As I walked out of my office, for the last time on the final day of my first ever Ofsted inspection as a Head, I made some off the cuff gag to the governors who were waiting. This prompted the Lead Inspector to slap me on the back and say ‘I can’t believe he’s still smiling, he’s had a tough old two days, and he’s still smiling.’
I had. And I was.
Not because I am some super-being. (Although the 360-degree survey I conducted on myself shows that I’m darn close). Not because I didn’t get the gravity of the situation. (We’d just been placed in RI, the lowest outcome for the school in a hundred years, so, yes, I had realised that the week’s newsletter was going to require some careful editing.) Not because I was drunk. (That was to happen 91 minutes later.)
The reason why I was still making cheap gags at such a time was because…why not?
I enjoy being alive. It’s fun. If I can’t smile, what’s the point?
Don’t get me wrong, I’m not some irritating buffoon who feels the need to make light of misery. I wouldn’t for example, on hearing the news that…
[Blank space representing all the inappropriate jokes in relation to serious incidents that my editor has deemed it necessary to delete even though I claimed that my readers were intelligent people and could understand the difference between me actually being offensive and me making a point. But, my editor argued, you’ll put it out on twitter and they’re mostly idiots.]
…of course I wouldn’t say that! That would just be highly insensitive and extremely offensive.
But even though I don’t make light of serious issues, I see no problem in tackling serious issues with a lightness of touch. This enables hard messages to be communicated clearly but sensitively. It allows points of view to be heard. It provides freedom of speech without either side feeling battered by an over-bearing and one-sided narrative.
In times of united struggle, being able to end on a light note, doesn’t so much provide others with hope, (that would be an incredibly pretentious claim) but it can help put things in perspective. It can allow others to take a breath and relax before fighting on.
Twitter could do with gaining a lightness of touch. I don’t want this to sound like the hundred other blogs out there that say: Why is everyone so mean? Why can’t we all just get on? I don’t want everyone to get on. I want there to be discourse and conversation. I want passionate teachers to spar with each other on the educational battlefield.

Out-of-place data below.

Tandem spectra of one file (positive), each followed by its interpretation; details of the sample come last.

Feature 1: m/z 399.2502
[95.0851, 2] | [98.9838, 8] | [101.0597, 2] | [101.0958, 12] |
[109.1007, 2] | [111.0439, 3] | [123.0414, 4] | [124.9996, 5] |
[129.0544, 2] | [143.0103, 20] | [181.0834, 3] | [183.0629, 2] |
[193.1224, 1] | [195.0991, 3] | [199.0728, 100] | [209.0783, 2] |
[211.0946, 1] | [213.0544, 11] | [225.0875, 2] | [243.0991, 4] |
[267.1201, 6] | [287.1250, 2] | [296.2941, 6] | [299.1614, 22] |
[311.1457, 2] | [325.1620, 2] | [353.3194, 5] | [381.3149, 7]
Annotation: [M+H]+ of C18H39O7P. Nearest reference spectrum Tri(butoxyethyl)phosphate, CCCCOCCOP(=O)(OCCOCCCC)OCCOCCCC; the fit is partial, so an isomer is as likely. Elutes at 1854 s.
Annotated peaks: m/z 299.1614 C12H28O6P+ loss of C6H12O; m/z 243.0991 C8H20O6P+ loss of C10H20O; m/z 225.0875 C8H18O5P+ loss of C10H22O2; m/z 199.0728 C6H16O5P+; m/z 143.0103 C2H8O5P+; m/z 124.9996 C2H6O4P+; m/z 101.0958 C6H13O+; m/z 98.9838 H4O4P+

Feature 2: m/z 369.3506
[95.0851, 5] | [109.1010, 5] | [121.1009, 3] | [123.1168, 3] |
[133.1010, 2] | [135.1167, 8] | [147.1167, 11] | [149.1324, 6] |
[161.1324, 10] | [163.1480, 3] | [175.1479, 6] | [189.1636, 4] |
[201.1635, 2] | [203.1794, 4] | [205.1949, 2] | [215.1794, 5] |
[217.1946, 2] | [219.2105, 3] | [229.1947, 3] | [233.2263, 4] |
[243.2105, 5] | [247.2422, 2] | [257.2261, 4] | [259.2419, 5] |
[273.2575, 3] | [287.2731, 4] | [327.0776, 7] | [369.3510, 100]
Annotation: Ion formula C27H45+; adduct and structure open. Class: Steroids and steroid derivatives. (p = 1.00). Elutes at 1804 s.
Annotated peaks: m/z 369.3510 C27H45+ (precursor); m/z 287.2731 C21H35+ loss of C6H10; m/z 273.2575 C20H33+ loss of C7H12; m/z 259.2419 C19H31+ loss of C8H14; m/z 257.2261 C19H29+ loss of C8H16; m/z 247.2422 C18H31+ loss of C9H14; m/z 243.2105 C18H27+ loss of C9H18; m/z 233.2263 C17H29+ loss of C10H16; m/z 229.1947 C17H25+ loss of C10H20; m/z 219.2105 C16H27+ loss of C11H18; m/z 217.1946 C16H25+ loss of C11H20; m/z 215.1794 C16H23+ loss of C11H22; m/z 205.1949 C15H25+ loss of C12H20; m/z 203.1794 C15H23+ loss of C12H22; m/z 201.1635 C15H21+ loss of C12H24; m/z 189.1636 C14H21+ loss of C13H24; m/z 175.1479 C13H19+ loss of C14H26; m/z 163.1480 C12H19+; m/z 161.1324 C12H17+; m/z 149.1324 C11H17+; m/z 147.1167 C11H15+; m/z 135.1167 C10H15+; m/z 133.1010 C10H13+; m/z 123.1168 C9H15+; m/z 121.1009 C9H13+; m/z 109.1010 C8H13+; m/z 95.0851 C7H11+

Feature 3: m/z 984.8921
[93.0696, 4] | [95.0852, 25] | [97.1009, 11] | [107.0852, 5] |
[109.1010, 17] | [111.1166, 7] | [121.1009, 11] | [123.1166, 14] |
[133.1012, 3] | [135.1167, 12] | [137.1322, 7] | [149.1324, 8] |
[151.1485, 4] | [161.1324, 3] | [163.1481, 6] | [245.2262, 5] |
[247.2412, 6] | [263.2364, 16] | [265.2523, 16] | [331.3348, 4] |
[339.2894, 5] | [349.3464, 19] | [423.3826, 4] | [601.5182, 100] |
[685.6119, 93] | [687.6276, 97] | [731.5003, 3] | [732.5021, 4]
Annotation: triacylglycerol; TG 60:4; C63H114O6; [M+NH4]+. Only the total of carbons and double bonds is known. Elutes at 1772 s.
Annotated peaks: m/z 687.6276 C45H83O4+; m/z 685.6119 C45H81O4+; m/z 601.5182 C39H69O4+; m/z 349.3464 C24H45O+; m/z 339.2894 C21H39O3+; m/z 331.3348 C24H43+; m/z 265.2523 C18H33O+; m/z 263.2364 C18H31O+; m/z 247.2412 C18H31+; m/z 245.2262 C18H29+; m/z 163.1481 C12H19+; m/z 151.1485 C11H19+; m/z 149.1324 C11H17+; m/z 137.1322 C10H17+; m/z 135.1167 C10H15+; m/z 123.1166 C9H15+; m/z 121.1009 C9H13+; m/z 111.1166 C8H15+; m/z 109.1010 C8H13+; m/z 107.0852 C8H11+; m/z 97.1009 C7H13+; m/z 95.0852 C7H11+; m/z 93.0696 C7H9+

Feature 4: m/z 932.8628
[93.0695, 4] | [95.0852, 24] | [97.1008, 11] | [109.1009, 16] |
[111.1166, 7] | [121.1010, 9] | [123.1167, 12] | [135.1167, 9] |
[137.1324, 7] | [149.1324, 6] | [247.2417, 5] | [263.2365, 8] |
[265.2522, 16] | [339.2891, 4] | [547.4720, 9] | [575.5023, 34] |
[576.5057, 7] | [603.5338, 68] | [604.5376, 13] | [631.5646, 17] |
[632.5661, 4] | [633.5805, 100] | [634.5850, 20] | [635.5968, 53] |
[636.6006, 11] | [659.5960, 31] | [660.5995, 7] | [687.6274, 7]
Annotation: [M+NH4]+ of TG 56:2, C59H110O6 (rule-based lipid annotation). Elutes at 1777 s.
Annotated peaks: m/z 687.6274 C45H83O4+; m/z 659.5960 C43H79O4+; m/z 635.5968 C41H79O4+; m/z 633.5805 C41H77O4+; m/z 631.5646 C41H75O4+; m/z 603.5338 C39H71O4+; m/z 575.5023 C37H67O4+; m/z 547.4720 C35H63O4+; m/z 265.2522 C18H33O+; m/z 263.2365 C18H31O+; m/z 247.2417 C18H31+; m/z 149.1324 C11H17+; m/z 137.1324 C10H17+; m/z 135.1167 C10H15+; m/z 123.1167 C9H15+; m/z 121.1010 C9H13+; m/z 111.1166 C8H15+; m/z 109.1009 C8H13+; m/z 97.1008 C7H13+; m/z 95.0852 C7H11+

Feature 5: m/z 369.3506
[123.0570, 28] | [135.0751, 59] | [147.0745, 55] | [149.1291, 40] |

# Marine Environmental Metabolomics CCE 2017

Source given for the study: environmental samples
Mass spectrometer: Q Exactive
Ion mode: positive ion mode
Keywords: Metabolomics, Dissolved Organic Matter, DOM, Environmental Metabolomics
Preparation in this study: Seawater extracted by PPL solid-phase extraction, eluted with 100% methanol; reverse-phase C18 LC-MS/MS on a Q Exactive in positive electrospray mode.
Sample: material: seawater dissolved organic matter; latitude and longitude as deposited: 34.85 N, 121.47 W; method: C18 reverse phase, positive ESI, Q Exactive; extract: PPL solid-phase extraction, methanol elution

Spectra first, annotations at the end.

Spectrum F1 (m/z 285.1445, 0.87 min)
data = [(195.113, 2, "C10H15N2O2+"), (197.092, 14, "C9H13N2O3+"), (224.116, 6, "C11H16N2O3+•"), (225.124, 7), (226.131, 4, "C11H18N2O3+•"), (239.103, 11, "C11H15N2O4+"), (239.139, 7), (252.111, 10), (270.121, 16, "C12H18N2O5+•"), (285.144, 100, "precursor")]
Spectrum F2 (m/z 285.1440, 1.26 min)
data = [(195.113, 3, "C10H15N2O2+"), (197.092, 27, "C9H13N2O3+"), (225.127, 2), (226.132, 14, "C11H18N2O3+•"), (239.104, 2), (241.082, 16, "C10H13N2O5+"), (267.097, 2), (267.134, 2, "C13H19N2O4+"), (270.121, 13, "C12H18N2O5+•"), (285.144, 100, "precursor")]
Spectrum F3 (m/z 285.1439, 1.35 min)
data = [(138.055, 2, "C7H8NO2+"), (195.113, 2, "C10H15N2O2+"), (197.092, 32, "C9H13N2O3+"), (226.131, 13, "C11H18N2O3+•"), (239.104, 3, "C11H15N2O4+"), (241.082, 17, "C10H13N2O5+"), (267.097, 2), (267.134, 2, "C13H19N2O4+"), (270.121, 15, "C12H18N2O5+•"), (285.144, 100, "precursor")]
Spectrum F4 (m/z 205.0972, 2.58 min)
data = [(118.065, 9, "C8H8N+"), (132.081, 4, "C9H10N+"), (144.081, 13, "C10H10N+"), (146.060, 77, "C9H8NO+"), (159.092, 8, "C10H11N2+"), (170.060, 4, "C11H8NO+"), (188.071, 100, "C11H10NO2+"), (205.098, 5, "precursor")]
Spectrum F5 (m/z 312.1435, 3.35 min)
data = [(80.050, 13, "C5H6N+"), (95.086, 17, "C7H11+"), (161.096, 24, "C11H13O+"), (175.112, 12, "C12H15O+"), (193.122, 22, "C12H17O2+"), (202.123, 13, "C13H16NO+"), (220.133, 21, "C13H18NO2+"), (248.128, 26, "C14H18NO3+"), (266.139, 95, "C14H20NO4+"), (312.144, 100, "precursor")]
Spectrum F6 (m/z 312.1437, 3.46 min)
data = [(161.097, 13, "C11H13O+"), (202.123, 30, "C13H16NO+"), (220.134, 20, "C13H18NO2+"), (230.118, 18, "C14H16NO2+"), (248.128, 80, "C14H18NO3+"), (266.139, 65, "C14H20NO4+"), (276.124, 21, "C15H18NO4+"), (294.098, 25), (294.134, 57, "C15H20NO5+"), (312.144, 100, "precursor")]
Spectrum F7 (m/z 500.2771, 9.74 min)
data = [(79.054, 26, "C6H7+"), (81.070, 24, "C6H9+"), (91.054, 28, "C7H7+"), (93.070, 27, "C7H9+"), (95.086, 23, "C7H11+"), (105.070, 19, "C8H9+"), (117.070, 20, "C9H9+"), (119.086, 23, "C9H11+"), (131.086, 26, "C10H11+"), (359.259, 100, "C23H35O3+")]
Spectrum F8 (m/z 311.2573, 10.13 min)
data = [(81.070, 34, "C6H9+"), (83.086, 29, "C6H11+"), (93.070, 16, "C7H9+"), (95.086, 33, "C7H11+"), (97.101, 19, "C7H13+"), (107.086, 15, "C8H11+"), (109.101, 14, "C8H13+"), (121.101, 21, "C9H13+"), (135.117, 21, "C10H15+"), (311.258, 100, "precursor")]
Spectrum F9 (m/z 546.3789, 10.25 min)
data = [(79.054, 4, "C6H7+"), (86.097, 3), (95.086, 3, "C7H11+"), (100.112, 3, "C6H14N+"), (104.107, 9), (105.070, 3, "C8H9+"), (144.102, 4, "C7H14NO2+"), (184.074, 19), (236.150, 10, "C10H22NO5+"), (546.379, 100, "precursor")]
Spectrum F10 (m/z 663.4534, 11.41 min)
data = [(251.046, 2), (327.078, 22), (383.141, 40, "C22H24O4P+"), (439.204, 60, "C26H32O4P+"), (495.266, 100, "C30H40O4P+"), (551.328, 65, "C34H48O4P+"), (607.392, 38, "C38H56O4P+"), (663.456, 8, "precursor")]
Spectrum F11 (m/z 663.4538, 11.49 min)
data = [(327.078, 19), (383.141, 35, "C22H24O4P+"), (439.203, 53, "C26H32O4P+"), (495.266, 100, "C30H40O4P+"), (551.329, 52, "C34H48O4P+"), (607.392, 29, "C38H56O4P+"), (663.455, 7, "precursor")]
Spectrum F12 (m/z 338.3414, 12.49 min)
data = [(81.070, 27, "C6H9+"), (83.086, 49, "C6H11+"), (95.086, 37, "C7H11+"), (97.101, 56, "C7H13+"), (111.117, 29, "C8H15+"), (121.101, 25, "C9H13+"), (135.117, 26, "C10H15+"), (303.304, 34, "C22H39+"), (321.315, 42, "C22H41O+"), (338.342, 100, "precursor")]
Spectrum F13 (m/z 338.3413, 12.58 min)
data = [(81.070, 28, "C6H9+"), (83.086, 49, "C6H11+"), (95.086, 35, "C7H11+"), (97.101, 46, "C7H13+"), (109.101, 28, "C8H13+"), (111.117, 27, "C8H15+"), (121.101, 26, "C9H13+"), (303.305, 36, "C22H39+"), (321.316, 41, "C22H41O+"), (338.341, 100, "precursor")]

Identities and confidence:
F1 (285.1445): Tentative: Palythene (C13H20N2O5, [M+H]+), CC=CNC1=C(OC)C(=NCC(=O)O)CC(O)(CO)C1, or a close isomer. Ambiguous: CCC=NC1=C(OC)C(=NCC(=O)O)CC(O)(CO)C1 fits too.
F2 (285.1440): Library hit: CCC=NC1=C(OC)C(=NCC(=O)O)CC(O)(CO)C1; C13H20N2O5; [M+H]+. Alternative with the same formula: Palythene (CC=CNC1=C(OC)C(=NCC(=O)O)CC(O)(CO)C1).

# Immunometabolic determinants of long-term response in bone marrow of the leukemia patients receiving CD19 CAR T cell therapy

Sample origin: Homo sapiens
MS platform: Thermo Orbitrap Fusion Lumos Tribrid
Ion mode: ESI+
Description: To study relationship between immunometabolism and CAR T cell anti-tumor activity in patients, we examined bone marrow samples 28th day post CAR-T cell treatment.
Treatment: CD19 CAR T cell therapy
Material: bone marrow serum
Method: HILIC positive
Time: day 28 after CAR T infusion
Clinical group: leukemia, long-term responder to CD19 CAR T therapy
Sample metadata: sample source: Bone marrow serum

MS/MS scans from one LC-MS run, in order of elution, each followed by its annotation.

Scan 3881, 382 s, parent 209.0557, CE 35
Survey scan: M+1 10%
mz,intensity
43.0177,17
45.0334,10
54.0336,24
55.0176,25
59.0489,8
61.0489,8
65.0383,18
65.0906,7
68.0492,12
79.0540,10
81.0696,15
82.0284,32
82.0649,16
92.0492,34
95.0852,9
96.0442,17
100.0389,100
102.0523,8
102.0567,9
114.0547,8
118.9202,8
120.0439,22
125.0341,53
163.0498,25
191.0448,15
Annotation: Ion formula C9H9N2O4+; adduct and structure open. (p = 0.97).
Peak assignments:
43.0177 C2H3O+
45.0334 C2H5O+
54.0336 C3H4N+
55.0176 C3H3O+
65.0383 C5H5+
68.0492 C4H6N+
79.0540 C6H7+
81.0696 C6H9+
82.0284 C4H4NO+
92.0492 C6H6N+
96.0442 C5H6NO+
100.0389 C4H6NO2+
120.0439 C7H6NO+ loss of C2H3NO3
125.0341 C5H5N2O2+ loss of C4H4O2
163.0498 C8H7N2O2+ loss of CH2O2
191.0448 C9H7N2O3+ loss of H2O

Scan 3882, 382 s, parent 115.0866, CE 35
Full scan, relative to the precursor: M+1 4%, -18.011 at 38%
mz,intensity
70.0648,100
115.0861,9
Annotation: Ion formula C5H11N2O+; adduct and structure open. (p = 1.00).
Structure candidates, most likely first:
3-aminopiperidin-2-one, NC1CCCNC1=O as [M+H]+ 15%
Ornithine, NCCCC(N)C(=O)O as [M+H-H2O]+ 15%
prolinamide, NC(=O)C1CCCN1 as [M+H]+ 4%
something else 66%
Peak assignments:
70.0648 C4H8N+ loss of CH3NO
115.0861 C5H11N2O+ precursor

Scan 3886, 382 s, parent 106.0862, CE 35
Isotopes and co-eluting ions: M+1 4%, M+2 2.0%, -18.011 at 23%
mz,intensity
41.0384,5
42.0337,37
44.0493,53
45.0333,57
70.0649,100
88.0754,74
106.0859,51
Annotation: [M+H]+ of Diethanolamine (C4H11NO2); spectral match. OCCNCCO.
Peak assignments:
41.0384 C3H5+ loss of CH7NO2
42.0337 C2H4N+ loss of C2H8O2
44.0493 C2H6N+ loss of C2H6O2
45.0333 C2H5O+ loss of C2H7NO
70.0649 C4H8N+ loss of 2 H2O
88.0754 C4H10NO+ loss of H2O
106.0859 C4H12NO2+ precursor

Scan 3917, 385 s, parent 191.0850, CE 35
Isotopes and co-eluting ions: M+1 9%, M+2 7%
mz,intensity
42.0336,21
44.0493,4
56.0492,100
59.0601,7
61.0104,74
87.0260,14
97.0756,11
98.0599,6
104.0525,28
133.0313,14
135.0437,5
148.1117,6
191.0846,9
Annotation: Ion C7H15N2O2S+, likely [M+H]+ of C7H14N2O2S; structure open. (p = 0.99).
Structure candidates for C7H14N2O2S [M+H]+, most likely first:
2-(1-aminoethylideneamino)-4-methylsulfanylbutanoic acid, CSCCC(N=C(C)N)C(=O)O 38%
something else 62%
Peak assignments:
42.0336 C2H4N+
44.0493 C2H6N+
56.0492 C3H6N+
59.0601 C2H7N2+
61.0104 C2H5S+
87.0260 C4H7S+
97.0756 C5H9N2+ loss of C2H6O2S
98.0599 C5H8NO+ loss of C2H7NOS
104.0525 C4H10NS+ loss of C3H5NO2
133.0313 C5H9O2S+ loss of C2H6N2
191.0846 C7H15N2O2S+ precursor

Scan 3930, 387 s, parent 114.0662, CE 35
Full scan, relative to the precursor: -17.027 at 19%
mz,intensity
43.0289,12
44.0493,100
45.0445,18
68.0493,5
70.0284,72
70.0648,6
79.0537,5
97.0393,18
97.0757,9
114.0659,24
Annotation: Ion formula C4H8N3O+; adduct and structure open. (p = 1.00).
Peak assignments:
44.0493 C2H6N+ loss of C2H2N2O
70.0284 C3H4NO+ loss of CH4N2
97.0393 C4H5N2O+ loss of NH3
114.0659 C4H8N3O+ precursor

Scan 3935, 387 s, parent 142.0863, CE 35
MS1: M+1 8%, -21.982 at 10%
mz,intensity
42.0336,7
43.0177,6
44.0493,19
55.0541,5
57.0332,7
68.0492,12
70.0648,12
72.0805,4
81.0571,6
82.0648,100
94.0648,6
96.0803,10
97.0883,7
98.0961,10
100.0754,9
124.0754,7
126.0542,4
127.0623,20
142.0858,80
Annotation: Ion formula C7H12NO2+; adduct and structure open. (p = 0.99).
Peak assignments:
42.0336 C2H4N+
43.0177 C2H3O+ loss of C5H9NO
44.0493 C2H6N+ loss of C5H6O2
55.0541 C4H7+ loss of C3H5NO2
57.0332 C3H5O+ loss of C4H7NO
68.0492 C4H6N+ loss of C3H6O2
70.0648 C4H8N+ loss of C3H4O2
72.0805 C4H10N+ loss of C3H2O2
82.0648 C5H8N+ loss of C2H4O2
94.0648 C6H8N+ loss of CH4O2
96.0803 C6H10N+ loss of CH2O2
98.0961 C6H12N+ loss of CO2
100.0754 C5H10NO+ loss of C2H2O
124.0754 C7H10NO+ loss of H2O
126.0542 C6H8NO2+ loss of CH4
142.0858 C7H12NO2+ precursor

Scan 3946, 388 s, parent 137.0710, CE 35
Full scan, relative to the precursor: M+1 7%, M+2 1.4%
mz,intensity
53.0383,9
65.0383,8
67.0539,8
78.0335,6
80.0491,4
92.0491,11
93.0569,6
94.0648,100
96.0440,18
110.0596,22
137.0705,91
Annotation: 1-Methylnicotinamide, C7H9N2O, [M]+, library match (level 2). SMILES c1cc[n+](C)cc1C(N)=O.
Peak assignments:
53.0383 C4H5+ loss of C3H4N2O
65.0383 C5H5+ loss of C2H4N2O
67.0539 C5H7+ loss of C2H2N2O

What I don’t want, and what is beginning to be boring, is the joyless and heavy bombardment of over-serious and self-worthy laments. These tedious battles that end up nowhere. I mean, come on people: WAR! What is it good for? Absolutely nothing!
I don’t care what side you’re on. I don’t care what your beliefs are. Just remember: this is Twitter! It’s next to meaningless. Nobody cares, that much, what you do in your classroom. What you say might be interesting but then again, it might not be. If you put it out there be prepared for others to ignore it or knock it down. Don’t object. Get over it. If they’re ‘abusing’ you, report them or block them. But don’t tell everyone you’ve blocked them whilst tweeting a ton of screenshots of something they said fifteen years ago before twitter was invented as if we care about your justification: just do it.
If people in the real world have an issue with your beliefs, go and work somewhere else. You’ll be happier. If you can’t and if the real world is being unfair and unjust, tell us about it and we will all rally round and support you. Because that’s why we all signed up to this. We want to make friends, learn something, and support the education community. Oh, and we want to occasionally tweet funny things that happened to us or share the occasional gif of a cat ice skating or whatever.
So, please, Twitter: lighten up!